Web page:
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Run the Jewels hits the stage in D.C.

By LOUIS ROSIN | November 13, 2014

This past Saturday night, Run the Jewels, the inspired collaborative duo of hip hop oldheads Killer Mike and El-P, kicked off the nationwide tour for their sophomore effort. Following opening acts by Queens rapper Despot and hip hop group Rat King, the veteran emcee’s took the stage at Washington, D.C’s 9:30 Club and — literally — made the building shake.

The sequel album, Run the Jewels 2, was met with rave reviews when it was released last month. It has been hailed as visceral, insightful and innovative, but most importantly, it bangs. Killer Mike and El-P are two revered artists in the hip hop community; they teamed up after El-P produced Killer Mike’s 2012 album R.A.P Music. The album was a critical success that was praised for its unique sound and candid political rhetoric — it inspired the two to collaborate further.

The duo released their first album, Run the Jewels, via free download online, and this past October they released the highly anticipated follow-up. The album is that rare breed of hip hop that sounds better in front of a mosh pit than in the studio, as if it was made with live performance in mind. These two extremely large men with booming voices rapping rapidly over blaring beats are both aggressive and engaging.

The flannel-donning, skinny jeans-wearing white guys of Washington, D.C. put Reddit aside and turned out in droves for the show. The line extended two blocks beyond the venue down the street as eager fans waited in the bitter cold to see the duo.

Despot, a Queens-native ginger emcee signed to El-P’s label, opened up the event. Despot is a talkative guy; he spent about twenty minutes conversing with the audience and only about twenty minutes actually playing music. The ginger rapper performed sans DJ, even bothering to switch the track list himself. Despot rapped over a few tired beats, shouting swooping adjectives into the mic like a poor man’s Eminem, but his performance was hardly about rap.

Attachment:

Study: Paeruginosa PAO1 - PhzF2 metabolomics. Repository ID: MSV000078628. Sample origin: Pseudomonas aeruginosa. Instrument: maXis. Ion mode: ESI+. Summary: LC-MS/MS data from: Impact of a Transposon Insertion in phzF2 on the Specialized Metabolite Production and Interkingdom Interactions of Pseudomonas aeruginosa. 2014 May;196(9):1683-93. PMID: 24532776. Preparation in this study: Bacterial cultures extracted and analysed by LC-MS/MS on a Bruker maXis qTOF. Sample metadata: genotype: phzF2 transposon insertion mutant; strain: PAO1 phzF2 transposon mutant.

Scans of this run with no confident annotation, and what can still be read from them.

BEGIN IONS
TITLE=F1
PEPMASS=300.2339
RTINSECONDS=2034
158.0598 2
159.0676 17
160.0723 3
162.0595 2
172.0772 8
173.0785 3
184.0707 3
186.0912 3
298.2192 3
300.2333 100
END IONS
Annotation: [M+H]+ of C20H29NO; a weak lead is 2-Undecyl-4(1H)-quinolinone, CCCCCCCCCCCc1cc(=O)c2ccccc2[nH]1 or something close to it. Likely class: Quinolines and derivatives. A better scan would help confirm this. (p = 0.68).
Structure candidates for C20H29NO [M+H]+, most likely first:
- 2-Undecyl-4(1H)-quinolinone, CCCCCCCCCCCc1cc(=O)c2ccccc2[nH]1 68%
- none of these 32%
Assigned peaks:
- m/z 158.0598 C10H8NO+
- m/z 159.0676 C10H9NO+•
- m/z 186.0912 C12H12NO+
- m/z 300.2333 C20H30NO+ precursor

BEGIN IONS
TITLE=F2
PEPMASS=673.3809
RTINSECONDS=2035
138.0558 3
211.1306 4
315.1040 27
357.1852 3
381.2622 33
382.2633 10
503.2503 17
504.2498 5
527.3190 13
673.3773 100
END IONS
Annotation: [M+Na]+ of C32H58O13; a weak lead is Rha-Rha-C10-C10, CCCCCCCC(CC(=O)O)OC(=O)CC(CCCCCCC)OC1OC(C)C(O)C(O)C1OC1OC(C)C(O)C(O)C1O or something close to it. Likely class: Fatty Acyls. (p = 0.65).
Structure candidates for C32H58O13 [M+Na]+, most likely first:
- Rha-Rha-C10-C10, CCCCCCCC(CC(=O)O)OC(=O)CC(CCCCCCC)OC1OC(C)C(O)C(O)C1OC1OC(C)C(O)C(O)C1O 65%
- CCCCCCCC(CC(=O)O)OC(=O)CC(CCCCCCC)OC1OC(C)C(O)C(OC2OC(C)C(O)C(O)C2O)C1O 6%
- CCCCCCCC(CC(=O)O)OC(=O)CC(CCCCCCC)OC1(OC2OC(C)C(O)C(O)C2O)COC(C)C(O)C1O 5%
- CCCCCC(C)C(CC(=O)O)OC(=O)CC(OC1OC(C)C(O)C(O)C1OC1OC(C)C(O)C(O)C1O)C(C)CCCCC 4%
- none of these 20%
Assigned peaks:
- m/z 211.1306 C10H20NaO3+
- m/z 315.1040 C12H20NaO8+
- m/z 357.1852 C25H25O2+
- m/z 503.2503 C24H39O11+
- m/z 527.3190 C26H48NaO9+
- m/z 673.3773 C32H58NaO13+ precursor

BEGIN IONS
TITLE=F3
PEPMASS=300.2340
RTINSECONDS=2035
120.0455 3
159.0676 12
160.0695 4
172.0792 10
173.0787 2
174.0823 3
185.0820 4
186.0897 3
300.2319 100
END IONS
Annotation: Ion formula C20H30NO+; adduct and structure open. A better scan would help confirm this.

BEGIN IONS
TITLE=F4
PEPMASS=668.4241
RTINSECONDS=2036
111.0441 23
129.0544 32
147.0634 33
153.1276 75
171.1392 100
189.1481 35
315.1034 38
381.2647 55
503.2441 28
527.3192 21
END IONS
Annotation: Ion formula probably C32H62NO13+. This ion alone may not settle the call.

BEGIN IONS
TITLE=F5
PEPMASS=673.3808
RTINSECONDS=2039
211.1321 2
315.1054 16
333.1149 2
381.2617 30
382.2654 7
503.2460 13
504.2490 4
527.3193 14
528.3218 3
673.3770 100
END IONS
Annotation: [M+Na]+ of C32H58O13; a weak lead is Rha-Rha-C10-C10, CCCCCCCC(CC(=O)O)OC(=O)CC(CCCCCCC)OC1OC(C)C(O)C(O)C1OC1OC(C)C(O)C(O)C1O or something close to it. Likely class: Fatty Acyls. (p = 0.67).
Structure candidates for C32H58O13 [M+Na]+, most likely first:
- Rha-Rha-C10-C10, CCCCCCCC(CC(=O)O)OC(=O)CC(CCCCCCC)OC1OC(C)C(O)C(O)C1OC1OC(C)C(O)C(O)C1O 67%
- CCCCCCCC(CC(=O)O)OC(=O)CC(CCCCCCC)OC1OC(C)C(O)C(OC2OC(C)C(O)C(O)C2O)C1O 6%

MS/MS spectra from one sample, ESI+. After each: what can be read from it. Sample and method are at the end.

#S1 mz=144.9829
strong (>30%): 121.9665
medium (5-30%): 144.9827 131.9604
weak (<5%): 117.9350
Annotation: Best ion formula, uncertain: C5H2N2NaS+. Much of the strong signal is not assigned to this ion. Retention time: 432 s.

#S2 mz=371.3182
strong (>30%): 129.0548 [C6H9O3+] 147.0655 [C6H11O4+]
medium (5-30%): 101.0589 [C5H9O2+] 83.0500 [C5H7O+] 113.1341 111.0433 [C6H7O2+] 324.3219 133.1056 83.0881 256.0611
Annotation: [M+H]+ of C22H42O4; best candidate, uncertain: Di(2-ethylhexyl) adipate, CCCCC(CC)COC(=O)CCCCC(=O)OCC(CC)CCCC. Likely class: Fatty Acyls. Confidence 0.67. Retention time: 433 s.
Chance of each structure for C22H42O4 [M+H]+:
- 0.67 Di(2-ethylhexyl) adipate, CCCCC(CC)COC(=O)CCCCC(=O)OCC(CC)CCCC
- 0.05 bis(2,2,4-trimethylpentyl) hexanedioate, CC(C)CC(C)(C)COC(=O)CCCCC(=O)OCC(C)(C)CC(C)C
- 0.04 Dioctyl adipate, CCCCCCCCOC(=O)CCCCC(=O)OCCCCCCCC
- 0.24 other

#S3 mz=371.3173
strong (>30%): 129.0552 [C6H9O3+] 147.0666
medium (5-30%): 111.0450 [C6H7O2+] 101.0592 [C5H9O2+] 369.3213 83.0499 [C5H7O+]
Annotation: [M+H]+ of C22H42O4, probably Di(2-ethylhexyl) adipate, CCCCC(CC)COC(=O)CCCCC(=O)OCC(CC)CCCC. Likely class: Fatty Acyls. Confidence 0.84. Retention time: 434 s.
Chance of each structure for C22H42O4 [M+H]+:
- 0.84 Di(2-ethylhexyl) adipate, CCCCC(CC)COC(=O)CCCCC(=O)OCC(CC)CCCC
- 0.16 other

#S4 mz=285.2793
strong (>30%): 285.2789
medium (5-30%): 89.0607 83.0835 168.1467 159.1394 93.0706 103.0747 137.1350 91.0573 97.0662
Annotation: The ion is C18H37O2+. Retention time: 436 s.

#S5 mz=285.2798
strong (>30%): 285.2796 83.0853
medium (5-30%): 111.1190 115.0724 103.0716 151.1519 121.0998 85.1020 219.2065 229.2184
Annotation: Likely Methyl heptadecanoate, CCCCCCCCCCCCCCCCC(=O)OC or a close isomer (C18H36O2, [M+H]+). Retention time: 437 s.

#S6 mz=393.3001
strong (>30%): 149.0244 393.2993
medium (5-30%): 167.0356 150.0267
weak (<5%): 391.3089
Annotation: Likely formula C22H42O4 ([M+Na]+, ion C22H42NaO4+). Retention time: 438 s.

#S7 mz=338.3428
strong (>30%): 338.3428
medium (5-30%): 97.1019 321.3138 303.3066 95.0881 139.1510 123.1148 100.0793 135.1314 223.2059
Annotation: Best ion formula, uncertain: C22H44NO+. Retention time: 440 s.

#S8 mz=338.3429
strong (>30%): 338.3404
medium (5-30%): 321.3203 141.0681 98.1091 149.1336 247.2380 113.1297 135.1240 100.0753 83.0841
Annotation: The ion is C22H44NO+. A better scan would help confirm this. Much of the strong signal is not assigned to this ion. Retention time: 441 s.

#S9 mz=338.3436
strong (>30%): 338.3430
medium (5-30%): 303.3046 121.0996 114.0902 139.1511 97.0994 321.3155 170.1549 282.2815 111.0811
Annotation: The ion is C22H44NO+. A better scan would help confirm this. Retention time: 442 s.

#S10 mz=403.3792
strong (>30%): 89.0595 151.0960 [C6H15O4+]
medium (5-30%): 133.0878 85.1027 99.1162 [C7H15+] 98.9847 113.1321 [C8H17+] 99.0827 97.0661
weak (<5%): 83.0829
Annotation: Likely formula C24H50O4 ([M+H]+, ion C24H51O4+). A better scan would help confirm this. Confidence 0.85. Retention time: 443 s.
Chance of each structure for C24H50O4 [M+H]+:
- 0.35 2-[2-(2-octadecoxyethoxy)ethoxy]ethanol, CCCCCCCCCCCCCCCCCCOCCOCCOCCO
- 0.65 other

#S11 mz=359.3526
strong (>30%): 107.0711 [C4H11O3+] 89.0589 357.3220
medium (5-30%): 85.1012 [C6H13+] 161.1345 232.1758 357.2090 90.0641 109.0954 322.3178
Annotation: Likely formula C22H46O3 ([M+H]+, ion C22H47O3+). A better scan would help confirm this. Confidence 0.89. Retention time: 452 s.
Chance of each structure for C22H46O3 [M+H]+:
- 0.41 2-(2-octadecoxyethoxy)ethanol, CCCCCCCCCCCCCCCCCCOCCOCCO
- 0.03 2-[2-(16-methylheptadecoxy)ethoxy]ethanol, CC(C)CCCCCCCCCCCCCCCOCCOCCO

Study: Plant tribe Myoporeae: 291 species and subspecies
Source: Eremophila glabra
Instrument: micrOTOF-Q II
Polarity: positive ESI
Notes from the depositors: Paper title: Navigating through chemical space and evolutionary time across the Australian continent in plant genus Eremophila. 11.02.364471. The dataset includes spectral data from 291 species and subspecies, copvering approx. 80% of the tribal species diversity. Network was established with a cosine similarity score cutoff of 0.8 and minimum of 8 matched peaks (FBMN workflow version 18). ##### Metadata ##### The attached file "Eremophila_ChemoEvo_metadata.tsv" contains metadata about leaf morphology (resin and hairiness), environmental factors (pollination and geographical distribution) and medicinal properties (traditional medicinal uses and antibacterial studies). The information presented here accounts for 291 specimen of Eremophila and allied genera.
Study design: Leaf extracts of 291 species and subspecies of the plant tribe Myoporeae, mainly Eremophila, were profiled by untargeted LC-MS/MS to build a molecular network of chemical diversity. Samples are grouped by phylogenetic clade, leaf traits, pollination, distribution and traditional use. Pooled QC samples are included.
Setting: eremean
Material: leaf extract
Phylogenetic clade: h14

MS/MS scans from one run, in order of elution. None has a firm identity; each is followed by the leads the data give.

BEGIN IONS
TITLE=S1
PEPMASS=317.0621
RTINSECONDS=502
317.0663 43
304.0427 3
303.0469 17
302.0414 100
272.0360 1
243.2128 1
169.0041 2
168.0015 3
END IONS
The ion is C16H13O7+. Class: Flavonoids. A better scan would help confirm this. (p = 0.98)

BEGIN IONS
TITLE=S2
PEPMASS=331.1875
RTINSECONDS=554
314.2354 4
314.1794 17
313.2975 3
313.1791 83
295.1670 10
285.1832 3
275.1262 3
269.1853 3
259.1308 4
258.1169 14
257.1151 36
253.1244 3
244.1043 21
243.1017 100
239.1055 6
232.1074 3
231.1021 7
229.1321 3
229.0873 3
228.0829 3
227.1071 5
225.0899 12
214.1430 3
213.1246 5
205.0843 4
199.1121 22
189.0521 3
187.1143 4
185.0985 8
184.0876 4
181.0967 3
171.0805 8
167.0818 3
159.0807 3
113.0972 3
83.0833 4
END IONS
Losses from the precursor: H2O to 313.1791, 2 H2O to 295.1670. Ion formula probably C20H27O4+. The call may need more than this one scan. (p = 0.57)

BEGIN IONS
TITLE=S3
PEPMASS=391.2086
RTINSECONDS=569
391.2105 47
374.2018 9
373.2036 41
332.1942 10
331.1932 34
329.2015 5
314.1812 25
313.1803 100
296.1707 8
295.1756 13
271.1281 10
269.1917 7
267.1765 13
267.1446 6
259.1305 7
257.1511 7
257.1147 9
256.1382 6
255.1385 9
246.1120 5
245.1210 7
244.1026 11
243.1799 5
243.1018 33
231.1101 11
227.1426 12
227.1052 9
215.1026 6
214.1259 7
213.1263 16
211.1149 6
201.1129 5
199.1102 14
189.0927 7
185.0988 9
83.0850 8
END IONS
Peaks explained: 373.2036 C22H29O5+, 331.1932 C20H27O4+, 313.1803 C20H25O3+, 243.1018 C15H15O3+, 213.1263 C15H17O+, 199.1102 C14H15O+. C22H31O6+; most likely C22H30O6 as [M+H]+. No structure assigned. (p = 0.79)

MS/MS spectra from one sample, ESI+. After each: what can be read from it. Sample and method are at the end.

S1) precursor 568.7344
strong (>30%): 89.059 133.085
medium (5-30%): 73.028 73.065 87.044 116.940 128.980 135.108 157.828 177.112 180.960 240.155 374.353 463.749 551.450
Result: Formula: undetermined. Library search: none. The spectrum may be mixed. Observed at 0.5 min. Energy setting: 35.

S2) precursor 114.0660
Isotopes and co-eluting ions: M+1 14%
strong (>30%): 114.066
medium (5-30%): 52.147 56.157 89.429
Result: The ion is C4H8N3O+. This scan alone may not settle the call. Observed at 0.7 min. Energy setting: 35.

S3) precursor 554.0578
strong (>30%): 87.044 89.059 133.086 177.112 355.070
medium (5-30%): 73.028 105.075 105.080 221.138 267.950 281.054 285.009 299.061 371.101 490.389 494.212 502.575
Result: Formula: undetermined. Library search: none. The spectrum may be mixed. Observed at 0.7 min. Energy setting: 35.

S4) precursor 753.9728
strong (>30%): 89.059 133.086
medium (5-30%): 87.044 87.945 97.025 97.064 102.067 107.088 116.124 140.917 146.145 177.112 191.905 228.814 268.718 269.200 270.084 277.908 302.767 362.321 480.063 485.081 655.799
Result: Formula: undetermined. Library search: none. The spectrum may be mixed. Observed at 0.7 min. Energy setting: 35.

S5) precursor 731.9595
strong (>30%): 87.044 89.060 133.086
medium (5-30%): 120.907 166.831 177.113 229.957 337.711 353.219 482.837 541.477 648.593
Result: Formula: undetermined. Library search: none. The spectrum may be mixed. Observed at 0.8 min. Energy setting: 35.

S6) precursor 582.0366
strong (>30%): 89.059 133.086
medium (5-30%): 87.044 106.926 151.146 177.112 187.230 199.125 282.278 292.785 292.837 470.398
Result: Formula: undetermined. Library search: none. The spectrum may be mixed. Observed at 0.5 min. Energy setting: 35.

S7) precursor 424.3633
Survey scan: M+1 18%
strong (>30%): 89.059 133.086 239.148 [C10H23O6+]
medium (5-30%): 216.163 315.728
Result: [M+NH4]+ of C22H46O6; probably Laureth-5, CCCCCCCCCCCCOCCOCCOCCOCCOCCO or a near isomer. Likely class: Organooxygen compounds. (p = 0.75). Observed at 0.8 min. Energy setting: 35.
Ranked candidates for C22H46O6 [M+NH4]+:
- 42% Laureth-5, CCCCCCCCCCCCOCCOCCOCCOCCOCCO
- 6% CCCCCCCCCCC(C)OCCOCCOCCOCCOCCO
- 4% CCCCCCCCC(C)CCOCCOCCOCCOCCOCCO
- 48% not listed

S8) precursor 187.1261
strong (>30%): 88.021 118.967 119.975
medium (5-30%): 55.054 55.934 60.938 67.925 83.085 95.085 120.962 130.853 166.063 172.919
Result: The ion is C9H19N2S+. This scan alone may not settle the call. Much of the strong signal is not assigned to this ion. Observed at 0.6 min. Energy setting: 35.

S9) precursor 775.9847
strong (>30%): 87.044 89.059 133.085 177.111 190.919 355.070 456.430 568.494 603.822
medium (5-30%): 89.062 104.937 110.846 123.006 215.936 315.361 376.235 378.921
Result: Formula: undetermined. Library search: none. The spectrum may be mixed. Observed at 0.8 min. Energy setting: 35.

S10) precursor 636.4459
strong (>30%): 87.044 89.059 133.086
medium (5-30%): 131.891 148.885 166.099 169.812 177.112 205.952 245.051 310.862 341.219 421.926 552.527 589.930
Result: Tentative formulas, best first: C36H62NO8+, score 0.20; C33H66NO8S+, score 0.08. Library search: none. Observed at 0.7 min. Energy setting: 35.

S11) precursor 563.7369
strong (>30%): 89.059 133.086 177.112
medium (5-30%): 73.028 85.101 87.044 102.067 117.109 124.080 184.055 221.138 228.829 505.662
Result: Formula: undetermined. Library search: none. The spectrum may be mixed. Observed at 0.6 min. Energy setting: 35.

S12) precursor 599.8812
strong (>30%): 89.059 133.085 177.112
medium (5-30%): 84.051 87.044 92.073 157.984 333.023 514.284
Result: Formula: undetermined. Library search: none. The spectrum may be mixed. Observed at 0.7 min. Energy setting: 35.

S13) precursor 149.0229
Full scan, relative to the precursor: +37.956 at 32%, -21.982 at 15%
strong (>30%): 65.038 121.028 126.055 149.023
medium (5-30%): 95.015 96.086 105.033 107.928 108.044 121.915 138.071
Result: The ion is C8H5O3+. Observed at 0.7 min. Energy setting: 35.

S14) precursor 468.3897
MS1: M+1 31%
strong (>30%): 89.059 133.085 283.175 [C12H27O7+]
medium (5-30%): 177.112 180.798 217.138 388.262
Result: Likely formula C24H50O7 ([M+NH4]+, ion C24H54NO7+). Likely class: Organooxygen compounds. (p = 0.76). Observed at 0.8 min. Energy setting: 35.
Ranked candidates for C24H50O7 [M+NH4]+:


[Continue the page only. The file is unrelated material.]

Despot spent nearly half his stage time discussing his life in Queens, his disdain for the police, his short stature and his atheism. At one point he even brought out members of his staff and demonstrated Pilates on stage; he even tried to get the audience to join in! The crowd cheered for Despot as he ducked and darted around the stage; however, the pervading sense was that nobody really cared.

The next act was RatKing, a young hip hop group from Harlem that formed in 2011. Ratking’s lead rappers, Wiki and Hak, came out and brought the energy from the moment they stepped onto the stage. They fall into the genre of what is known as indie rap, a brand of music that combines hip hop with other styles of musical influence. The group got the audience up and moving with their raspy cadence and their impressive lyrical ability. Ratking managed to pique the audience’s interest, but, their appeal waned toward the end as their lyrics grew less intelligible. As they exited the stage, the excitement in the crowd was palpable.

The 9:30 club is an open, standing-room venue with a main dance floor and an overlooking balcony on the second floor. When Killer Mike and El-P walked onto the stage with their hands thrown to the sky over the track “We are the champions,” the entire venue erupted.

Right away, without words, the duo took the crowd’s cue and launched into their set. The mosh pit in front of the stage was a free-for-all. People of all sizes — men, women, tall, fat, short, hipster — began bumping into each other with the might of linebackers as they struggled to keep up with the intensity brought by the duo. Killer Mike and El-P gave the crowd about as much as they could handle. The entire venue was banging, and while their profound lyrics often need to be slowed down to be appreciated, the energy and charisma of the hip hop duo’s performance makes theirs one not to be missed.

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